Favre is retiring from football. But is he retiring from retiring? Is he willing to do what the riffraff do, and actually watch football? Or does he have a private plane at the ready, in case the Minnesota Vikings need him or his ankle feels better or he just misses the taste of his own blood?
Please, please, let this be it. What is the old saying? Fool us into thinking you retired once, shame on you. Fool us into thinking you retired twice, shame on us. Fool us into thinking you retired three times, please shoot me.
The most disturbing part of Favre's latest retirement is that it feels exactly like his second retirement. Last year, Favre tried to rehab his injured shoulder, decided it hadn't healed properly and retired. Then -- miraculously! -- it felt okie-dokie and he came back.
This year, he tried to rehab his injured ankle and has apparently decided it hasn't healed properly. I'm not saying the ankle will feel better in a week. I'm saying I would feel much more confident about this whole thing if he'd moved to Tibet to become a monk.
In the meantime: Will somebody please offer this man a job? Come on, I'm sure one of you loyal SI.com readers owns a television network or beer distributorship or -- ideally -- a fishing boat on another planet. We need to give Brett something to do.
This is not just about the effect on the Minnesota Vikings, Brad Childress' beard, or the 47 people who cover Favre, and only Favre, for ESPN. It is about this question:
Can we like this guy again?
Is it safe?
This is hard to believe now, but when Favre retired the first time -- an act that we can now refer to as a "dry run" -- he was arguably the most beloved athlete in the country. He played our most popular sport. He played for one team for almost his whole career -- the storied, middle-of-nowhere Packers. He never, ever missed a game. He had such a love for football that he played every game like it was his first -- the man actually laughed when he got drilled by a defensive end. We were willing to overlook his foolish interceptions and announcers' ridiculous justifications for his foolish interceptions, because he was so damn fun to watch. You could root for him without reservations.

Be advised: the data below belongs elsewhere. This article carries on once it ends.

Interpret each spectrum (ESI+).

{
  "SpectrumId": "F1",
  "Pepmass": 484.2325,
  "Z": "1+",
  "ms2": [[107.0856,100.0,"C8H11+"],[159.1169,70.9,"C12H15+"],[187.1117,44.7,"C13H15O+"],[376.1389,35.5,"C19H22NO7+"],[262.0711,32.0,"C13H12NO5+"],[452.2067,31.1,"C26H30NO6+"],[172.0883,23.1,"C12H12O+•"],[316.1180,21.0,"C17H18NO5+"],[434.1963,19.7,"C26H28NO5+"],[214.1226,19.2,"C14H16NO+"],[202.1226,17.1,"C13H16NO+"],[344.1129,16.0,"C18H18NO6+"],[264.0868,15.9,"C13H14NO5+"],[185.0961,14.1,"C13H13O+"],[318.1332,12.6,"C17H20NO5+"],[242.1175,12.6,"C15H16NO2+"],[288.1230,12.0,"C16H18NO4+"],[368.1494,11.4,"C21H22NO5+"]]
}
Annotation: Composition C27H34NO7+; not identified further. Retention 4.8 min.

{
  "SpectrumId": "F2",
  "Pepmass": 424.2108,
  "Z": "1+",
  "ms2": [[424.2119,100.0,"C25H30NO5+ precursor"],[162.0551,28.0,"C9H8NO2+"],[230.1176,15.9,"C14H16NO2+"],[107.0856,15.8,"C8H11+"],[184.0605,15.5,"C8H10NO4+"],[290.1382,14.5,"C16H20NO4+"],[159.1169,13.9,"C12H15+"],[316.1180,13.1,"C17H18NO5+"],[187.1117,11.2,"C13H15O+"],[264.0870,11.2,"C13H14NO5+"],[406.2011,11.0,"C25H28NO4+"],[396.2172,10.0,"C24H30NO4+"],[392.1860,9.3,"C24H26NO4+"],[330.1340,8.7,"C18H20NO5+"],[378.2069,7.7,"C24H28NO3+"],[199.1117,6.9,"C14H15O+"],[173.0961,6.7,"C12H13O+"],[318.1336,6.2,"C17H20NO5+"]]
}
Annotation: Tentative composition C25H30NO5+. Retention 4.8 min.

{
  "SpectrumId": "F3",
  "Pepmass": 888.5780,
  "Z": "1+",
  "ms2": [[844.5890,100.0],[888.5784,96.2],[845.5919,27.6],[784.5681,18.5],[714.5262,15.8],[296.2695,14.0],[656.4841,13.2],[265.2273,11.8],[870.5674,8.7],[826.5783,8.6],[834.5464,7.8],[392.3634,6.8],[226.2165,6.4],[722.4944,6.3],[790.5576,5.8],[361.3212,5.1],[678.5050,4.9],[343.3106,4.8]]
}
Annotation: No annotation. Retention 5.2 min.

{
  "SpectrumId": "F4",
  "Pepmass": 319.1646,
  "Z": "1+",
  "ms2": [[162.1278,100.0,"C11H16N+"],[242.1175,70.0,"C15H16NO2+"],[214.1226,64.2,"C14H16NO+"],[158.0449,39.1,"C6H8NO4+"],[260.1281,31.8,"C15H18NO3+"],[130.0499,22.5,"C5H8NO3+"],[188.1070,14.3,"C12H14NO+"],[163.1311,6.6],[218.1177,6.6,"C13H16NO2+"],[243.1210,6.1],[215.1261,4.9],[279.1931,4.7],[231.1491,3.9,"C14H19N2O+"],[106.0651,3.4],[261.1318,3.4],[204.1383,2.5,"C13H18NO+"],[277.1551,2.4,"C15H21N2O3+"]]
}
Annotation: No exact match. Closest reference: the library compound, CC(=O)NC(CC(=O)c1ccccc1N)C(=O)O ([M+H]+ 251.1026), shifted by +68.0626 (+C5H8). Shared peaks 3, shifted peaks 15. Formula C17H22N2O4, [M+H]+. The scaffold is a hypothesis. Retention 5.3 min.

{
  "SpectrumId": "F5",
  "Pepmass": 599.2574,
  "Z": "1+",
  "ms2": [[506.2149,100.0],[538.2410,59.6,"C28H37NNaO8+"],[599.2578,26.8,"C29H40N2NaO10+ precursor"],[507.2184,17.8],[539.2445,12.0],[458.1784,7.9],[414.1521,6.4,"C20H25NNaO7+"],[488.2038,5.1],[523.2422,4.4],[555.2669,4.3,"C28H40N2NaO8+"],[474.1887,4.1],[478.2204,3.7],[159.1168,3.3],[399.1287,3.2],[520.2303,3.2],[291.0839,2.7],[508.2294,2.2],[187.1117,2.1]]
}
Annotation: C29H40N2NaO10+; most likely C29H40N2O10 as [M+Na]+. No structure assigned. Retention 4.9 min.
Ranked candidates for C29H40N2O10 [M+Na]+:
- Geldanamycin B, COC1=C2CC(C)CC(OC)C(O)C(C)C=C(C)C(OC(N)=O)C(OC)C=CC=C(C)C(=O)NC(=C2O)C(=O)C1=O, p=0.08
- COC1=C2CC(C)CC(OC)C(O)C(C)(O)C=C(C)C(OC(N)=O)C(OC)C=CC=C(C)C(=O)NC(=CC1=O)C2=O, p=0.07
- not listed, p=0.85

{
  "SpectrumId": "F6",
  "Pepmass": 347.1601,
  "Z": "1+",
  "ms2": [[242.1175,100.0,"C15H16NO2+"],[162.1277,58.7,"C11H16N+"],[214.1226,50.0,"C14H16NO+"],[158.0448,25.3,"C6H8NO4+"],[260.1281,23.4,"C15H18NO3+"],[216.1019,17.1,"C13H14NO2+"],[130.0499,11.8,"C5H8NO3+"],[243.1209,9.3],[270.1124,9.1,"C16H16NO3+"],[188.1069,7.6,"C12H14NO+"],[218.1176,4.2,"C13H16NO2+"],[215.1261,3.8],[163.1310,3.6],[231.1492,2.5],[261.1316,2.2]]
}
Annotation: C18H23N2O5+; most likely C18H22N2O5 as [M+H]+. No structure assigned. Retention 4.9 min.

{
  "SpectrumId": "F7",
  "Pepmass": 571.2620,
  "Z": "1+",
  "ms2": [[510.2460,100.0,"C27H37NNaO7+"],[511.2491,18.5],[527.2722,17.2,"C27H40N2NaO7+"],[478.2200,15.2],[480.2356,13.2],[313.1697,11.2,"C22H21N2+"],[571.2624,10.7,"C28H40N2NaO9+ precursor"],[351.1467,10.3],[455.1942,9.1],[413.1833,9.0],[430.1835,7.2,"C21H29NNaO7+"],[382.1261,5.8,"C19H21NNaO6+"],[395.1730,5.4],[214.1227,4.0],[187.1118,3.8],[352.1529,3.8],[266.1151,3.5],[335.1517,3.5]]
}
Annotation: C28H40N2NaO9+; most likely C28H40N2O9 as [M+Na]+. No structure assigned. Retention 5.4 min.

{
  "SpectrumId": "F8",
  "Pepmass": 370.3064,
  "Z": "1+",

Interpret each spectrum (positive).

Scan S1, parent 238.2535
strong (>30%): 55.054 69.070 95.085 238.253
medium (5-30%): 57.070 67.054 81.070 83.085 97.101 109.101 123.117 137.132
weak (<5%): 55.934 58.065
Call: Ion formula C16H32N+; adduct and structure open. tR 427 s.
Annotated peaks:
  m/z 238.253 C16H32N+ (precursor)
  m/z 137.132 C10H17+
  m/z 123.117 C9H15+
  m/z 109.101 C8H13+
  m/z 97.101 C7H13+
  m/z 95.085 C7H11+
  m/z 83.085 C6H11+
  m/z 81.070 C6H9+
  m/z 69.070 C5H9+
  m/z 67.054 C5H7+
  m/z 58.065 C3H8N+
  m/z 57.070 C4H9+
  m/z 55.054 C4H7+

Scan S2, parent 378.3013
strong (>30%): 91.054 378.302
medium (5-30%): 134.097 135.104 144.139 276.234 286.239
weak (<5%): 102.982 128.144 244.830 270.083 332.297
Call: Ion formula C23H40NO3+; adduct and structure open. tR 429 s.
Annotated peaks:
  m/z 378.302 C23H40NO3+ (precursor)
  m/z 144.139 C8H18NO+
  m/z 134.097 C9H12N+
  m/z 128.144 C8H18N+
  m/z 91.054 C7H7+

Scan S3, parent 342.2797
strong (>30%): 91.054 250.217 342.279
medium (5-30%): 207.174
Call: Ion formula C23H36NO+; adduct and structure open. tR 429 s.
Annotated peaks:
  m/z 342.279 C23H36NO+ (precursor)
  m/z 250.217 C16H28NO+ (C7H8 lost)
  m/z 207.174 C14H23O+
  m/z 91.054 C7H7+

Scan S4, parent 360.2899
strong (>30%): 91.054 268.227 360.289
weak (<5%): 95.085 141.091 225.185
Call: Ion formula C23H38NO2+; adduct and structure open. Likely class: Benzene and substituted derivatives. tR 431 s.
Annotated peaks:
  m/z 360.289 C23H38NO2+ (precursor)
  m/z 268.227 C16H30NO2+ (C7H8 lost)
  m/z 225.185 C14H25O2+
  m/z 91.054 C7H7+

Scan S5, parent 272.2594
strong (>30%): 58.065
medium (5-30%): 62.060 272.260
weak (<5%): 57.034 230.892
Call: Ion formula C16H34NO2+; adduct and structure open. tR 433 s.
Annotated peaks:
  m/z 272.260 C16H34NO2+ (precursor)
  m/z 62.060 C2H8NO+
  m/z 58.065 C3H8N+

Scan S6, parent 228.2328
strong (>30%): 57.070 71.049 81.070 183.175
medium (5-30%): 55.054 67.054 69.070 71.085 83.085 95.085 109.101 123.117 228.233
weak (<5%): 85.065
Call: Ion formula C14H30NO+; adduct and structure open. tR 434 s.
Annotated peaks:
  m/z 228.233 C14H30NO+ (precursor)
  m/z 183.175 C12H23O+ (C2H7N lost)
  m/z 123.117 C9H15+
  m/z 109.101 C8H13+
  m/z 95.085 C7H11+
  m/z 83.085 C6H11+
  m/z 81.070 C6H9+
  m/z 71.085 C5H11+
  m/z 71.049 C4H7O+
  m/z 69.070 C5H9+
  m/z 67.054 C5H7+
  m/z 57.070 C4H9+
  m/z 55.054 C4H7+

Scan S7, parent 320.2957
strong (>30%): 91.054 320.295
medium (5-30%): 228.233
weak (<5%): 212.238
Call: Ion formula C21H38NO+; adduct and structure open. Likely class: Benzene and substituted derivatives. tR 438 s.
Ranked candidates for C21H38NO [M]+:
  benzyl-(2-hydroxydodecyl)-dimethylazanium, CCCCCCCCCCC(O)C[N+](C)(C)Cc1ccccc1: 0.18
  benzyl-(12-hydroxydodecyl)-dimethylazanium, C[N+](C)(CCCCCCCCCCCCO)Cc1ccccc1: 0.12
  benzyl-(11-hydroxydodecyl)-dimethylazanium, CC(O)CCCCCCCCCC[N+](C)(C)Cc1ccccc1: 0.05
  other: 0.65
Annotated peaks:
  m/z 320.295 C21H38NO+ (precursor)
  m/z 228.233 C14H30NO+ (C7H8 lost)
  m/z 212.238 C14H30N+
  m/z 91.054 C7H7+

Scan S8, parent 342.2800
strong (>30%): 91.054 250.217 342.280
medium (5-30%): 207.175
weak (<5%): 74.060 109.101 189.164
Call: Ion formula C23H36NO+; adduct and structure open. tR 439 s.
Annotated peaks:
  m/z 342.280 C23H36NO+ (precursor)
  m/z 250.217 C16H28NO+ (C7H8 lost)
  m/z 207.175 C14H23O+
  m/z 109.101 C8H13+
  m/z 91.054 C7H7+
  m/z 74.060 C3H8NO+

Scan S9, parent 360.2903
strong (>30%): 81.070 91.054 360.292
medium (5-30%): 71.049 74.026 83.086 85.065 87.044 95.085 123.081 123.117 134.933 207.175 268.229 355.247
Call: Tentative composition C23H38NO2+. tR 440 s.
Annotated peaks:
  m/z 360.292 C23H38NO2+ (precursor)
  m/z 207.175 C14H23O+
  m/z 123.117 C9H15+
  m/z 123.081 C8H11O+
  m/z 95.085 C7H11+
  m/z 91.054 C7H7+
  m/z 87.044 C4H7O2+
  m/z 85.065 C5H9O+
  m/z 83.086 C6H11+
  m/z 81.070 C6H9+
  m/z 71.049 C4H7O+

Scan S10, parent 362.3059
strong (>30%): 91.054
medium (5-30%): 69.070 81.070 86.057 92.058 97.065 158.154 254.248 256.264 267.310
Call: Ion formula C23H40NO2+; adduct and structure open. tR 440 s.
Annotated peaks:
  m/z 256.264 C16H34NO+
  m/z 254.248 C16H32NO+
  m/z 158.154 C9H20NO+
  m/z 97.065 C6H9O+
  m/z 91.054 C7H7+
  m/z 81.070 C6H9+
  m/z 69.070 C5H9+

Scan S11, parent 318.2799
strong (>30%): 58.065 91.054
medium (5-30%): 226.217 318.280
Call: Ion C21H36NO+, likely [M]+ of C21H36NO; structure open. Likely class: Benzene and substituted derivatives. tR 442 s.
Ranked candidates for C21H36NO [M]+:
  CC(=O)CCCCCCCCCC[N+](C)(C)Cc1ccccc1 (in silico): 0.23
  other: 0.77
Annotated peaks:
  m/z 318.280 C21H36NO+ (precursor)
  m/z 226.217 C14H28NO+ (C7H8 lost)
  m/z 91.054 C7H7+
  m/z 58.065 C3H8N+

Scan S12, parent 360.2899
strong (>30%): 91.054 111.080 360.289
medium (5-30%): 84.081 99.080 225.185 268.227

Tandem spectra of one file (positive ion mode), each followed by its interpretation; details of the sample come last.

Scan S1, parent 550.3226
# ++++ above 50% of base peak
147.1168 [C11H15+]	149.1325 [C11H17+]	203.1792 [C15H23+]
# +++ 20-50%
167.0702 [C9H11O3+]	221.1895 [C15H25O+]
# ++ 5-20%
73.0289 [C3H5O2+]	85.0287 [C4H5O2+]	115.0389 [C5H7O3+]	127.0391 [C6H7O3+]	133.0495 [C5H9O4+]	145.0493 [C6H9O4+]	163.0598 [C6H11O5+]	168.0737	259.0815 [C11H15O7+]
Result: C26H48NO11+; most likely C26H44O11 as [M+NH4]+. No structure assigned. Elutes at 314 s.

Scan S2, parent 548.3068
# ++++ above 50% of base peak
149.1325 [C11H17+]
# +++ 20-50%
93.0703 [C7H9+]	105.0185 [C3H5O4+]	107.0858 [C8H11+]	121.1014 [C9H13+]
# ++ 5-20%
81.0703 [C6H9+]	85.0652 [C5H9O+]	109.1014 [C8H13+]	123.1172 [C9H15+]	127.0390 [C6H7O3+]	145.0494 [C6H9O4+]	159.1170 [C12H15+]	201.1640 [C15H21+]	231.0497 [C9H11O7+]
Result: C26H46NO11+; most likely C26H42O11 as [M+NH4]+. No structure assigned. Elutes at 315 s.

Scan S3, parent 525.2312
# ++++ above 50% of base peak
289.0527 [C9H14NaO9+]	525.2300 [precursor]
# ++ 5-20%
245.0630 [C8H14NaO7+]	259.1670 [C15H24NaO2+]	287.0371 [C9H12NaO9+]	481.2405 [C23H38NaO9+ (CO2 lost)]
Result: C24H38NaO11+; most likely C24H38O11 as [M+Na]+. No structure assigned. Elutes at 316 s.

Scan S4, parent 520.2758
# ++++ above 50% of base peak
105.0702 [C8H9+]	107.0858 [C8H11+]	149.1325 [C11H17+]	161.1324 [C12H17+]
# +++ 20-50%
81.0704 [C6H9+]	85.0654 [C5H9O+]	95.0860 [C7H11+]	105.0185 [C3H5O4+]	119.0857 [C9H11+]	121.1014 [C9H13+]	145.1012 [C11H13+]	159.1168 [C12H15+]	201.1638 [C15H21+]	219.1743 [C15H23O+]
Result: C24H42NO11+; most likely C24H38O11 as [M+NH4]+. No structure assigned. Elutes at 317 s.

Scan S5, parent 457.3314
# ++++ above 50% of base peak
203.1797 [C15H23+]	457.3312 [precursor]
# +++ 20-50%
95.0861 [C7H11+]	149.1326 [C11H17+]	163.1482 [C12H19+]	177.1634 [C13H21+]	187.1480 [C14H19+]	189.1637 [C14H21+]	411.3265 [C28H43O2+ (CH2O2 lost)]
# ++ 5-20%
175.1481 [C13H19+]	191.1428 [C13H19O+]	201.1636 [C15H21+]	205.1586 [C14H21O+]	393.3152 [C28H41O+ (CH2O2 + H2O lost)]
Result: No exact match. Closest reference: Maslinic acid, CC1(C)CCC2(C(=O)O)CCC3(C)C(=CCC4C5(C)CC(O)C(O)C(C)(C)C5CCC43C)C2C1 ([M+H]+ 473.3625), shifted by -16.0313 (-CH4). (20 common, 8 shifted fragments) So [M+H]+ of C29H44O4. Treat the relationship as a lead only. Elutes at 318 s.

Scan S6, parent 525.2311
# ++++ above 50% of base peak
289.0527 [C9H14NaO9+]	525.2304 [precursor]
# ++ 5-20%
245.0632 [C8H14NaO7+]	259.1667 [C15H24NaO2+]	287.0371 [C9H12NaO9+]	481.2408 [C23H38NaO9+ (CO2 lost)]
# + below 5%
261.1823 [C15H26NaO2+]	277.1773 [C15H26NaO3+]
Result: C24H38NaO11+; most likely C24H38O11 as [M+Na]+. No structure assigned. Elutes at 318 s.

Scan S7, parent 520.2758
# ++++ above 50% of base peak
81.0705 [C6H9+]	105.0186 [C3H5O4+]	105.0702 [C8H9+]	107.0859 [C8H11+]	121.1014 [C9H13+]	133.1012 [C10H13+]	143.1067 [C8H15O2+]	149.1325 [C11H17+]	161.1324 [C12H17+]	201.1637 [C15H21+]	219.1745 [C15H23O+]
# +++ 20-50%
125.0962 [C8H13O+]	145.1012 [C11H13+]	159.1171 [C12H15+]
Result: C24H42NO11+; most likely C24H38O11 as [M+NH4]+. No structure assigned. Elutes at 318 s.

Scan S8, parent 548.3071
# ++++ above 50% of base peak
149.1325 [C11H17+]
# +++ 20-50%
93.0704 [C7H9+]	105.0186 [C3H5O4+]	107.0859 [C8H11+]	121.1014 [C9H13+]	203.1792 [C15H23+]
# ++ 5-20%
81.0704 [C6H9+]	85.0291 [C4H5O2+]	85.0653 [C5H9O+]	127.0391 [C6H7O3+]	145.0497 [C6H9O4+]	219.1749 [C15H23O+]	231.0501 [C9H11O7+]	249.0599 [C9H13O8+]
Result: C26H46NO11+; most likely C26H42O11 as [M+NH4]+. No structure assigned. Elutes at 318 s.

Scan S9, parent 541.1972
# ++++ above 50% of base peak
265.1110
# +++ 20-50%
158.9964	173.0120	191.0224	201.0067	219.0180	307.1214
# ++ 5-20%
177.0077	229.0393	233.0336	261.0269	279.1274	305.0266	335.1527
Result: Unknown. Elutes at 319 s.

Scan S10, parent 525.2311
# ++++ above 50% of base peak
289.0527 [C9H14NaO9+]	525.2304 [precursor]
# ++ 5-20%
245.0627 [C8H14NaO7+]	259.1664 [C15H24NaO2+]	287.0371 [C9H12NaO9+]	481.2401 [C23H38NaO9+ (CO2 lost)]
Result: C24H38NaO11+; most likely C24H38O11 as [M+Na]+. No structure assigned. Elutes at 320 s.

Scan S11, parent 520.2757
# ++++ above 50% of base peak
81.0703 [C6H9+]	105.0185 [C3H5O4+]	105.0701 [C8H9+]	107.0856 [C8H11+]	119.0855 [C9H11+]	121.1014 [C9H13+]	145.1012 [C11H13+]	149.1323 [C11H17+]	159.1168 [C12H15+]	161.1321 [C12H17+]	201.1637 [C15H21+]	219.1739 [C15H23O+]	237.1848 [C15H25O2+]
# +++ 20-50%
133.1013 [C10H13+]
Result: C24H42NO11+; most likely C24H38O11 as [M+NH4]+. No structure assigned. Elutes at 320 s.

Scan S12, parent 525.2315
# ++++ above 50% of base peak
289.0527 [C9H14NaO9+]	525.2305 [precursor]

And since that moment, he has been the opposite of everything we saw in him. He bounces from team to team. He seems to skip entire offseasons because he feels like it. He toys with franchises, his fans, everybody, and he seems to be up to his elbows in self-indulgence. Maybe this isn't all fair, but it's the picture we have of him.
Since the end of the 2007 season: Favre has more retirements (three) than the Detroit Lions have wins (two). We can try to justify them: the first time, he thought he was ready to walk away, and he wasn't. The second time, he didn't think he was healthy enough to play, but he was.
But this time? Well, if he comes back now, he'll just seem like a self-absorbed jerk. If he stays retired, though, there is still hope for his reputation. There is still a chance that, in a few years, people will remember him as a Packer instead of a waffler.
All he has to do is stay retired. Then he can give an interview in which he says "Hey, I didn't handle that whole retirement thing well, it's my fault, and I'm sorry." I hope he says that someday, and I hope he does it at a good time, and the eve of one of this year's Packers-Vikings games is definitely NOT a good time.
From the time he became a starter, Favre never missed a game. For years, we looked forward to watching him play. I hope he realizes, right now, how much we want to watch him sit.